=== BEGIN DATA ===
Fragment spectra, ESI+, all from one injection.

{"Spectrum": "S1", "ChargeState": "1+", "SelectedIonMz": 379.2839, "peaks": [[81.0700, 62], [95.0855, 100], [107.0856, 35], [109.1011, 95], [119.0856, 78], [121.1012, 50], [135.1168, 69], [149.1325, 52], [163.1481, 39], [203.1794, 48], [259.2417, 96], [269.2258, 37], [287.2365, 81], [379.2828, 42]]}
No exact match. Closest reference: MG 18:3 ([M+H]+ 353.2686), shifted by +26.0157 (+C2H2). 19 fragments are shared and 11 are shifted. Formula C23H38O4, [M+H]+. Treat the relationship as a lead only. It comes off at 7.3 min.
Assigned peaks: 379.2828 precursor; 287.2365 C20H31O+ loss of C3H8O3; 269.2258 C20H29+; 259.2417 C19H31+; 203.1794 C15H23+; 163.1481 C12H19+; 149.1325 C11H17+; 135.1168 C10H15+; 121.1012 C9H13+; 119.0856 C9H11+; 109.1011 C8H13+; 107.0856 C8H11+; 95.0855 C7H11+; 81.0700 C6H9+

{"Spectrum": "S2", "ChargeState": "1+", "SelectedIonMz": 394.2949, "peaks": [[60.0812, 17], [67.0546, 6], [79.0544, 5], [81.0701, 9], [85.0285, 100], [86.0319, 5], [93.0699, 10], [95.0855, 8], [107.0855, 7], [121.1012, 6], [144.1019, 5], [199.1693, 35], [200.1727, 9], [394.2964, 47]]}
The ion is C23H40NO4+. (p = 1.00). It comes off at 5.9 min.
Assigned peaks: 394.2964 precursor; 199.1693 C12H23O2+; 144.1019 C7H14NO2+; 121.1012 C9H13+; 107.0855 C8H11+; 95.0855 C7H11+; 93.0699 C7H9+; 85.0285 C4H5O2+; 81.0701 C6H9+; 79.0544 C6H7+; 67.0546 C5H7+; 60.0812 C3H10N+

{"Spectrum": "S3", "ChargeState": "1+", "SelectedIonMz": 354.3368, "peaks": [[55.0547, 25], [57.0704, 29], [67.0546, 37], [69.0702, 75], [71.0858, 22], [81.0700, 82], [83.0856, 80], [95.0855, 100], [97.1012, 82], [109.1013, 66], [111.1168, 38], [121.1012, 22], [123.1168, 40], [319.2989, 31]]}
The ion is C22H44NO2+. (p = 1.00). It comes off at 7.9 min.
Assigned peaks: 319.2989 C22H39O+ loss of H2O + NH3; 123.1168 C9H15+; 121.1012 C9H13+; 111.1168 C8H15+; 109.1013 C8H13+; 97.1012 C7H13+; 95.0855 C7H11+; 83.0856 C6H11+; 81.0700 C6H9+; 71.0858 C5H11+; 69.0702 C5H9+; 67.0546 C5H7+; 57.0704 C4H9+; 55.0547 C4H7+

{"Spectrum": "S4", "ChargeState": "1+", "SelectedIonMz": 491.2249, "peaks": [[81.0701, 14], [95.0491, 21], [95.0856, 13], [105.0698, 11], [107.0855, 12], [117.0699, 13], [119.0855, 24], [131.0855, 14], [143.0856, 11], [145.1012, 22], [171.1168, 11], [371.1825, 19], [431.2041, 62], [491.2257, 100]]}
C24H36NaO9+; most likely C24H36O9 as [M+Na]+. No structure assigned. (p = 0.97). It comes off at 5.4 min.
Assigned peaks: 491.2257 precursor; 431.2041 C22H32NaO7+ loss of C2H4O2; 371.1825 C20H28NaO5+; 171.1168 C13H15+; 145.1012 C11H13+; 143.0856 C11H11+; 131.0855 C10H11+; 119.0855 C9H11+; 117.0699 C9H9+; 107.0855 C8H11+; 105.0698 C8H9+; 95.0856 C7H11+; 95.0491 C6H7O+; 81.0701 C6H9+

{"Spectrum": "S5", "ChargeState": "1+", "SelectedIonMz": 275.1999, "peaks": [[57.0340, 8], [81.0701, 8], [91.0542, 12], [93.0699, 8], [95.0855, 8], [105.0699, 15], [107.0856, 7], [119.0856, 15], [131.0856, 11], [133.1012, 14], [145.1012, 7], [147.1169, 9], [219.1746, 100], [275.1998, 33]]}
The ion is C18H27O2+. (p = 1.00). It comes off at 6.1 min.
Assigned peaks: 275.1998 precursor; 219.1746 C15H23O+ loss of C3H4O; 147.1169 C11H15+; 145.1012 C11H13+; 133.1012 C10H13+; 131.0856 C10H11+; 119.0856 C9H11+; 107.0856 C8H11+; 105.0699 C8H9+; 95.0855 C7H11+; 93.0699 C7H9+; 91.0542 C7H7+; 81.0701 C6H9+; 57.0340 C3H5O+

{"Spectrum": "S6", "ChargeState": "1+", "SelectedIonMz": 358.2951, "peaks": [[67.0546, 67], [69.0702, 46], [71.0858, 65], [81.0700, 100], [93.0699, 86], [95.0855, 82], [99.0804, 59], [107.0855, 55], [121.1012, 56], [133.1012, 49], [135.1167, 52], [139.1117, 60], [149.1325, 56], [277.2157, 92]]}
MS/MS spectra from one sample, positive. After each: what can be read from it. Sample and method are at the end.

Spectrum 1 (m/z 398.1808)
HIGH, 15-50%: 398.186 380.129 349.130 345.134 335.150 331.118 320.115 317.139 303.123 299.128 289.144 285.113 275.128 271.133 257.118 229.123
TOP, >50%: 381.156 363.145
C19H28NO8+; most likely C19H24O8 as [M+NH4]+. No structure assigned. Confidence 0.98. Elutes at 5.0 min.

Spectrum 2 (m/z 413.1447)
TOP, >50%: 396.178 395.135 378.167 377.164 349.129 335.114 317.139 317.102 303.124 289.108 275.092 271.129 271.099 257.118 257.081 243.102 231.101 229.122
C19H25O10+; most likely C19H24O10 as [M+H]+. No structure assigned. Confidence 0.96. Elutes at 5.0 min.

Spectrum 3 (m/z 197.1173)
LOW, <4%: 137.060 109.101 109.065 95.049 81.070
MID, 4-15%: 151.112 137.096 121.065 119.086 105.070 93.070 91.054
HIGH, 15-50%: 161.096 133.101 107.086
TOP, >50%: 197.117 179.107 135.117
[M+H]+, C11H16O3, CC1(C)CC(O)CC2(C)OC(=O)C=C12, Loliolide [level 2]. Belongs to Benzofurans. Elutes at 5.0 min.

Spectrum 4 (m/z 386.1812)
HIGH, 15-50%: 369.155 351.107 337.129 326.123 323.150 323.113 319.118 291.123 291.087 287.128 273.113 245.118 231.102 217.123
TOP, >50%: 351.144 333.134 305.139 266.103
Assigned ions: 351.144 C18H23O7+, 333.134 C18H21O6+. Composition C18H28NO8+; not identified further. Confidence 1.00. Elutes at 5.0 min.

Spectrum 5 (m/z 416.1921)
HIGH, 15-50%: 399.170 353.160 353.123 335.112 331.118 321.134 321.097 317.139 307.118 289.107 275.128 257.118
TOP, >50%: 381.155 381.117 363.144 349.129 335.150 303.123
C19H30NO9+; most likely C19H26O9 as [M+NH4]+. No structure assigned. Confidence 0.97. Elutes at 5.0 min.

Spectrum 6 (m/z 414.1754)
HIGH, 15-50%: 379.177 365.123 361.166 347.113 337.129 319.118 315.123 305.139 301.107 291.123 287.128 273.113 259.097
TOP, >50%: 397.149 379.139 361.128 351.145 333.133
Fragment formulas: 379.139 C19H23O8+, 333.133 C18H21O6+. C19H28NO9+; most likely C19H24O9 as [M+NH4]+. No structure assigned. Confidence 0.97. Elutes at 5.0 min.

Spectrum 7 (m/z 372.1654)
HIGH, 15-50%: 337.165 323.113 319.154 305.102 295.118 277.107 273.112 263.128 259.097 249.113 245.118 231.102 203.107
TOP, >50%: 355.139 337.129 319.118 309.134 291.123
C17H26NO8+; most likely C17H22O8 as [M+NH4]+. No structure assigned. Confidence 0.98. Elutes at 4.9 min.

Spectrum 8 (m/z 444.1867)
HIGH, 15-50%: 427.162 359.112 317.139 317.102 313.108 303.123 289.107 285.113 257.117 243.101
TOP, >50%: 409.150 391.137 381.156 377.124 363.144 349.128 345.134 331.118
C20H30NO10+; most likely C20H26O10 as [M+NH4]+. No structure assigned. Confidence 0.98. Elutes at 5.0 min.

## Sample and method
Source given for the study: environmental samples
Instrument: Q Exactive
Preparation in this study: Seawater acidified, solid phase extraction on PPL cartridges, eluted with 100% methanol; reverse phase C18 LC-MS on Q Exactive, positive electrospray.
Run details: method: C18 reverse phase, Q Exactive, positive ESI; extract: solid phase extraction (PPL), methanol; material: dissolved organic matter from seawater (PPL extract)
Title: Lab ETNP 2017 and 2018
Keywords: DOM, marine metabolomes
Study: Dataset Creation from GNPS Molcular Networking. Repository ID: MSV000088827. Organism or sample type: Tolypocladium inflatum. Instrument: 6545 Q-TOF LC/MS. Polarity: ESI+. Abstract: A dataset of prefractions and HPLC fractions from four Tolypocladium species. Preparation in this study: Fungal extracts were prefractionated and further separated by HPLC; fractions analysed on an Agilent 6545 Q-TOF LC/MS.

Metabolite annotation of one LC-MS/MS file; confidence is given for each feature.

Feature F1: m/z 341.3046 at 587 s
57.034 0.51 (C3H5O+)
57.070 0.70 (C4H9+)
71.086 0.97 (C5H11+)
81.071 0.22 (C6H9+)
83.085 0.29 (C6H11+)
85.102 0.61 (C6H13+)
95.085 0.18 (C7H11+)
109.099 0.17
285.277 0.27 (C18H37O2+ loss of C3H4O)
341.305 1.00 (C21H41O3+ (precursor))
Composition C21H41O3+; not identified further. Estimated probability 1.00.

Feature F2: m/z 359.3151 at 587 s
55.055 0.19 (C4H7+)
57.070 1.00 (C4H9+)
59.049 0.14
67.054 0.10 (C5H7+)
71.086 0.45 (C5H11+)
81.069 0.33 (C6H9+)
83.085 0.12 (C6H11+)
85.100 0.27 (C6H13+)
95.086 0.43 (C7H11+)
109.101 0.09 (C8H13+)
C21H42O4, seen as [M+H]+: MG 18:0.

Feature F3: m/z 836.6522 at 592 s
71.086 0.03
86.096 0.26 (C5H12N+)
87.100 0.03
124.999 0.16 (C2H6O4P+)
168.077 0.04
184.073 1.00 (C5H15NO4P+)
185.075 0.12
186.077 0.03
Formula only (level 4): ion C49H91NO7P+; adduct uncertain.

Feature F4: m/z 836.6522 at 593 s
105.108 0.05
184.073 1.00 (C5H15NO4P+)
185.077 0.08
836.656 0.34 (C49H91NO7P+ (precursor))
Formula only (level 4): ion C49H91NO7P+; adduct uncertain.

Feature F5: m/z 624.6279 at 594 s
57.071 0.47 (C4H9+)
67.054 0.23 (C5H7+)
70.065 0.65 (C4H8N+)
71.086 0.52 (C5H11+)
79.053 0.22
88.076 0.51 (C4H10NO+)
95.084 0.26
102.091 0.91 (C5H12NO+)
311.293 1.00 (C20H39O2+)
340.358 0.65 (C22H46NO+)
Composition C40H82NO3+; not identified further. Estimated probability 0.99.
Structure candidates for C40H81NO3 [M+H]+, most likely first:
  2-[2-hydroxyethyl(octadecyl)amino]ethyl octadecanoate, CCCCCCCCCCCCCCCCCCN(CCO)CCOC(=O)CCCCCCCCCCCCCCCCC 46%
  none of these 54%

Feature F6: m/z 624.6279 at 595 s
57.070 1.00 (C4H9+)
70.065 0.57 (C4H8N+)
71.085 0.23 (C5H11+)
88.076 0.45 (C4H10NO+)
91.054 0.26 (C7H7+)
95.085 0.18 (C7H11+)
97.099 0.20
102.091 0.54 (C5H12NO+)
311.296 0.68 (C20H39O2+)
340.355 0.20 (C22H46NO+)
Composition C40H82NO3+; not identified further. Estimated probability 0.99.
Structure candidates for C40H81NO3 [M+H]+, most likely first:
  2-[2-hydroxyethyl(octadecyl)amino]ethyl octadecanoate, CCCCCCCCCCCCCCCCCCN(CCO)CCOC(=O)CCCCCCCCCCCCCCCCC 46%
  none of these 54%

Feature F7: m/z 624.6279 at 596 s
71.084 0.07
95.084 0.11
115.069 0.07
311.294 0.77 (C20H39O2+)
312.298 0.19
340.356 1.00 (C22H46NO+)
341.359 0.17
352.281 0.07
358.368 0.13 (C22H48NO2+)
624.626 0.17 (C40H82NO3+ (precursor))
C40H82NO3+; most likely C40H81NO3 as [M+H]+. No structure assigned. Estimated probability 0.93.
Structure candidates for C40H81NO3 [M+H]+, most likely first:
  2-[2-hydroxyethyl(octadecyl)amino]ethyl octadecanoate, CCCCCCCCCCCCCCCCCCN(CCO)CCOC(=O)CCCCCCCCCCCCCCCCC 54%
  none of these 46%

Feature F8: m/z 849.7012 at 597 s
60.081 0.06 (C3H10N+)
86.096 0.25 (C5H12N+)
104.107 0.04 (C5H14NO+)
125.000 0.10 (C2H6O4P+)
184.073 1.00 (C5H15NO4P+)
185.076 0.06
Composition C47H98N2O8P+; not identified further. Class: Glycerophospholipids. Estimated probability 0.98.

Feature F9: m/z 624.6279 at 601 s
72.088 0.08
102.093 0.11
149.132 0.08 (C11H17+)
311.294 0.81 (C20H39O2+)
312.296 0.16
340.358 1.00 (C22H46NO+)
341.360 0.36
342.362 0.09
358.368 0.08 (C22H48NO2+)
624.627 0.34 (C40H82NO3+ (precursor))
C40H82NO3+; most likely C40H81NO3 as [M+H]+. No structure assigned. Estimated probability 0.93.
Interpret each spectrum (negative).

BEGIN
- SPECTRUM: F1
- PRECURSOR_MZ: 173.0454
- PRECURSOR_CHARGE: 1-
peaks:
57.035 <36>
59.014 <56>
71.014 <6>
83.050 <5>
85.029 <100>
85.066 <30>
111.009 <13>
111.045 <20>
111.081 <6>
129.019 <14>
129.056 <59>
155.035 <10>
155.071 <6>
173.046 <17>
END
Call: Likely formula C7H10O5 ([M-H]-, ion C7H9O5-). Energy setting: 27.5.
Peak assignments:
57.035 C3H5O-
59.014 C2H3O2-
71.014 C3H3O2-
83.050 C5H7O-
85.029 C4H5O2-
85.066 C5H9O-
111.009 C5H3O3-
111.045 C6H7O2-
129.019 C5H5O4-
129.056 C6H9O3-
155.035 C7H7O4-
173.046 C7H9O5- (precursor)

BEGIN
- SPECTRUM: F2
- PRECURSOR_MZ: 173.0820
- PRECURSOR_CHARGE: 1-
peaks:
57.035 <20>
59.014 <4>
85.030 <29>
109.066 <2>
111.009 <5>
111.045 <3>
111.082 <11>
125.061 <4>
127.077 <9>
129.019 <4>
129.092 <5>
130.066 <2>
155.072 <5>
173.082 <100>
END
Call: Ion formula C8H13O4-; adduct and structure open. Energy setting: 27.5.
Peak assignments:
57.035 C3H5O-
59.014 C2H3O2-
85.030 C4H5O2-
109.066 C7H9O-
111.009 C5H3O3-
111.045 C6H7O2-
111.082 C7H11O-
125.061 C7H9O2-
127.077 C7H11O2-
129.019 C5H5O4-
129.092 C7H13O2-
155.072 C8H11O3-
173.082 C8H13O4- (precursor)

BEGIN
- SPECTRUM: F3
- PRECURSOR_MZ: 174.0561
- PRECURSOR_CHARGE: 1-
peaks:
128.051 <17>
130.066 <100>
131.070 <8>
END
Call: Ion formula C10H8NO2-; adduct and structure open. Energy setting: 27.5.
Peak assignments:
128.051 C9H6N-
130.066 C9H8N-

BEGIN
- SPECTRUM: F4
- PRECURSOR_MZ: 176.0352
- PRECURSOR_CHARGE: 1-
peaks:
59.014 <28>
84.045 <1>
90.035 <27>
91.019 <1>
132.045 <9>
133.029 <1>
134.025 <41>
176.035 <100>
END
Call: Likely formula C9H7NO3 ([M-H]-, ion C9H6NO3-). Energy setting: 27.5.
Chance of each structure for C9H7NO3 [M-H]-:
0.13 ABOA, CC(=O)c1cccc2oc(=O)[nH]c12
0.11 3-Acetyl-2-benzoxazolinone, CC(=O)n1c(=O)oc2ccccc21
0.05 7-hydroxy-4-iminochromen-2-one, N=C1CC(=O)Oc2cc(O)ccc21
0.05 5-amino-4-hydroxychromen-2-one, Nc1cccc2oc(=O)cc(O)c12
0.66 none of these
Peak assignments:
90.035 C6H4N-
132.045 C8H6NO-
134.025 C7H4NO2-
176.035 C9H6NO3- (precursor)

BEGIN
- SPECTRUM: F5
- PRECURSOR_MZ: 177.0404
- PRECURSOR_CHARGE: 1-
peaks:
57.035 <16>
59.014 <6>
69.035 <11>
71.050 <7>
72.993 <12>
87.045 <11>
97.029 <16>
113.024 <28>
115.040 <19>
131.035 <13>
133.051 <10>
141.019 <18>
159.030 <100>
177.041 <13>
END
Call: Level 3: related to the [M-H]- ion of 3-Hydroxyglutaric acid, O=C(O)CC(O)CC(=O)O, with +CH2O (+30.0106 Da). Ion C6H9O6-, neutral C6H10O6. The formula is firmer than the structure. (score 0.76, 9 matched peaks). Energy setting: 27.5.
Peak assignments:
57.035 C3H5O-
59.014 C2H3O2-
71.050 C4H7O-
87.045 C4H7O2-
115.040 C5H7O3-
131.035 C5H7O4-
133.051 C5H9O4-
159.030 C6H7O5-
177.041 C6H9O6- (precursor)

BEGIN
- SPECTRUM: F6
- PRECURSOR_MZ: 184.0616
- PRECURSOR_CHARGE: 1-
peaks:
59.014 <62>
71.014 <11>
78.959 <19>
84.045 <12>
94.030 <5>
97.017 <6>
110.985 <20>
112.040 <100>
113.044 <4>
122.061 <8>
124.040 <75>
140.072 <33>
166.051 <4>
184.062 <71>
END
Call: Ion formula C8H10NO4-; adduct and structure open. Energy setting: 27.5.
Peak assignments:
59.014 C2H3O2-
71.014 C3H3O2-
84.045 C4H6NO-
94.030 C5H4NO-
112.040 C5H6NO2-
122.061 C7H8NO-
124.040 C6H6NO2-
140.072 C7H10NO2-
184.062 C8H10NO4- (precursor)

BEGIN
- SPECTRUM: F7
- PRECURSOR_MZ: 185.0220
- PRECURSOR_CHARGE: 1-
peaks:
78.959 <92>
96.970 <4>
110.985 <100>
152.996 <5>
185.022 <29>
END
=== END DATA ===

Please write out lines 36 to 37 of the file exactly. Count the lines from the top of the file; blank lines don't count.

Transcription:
Spectrum 5 (m/z 416.1921)
HIGH, 15-50%: 399.170 353.160 353.123 335.112 331.118 321.134 321.097 317.139 307.118 289.107 275.128 257.118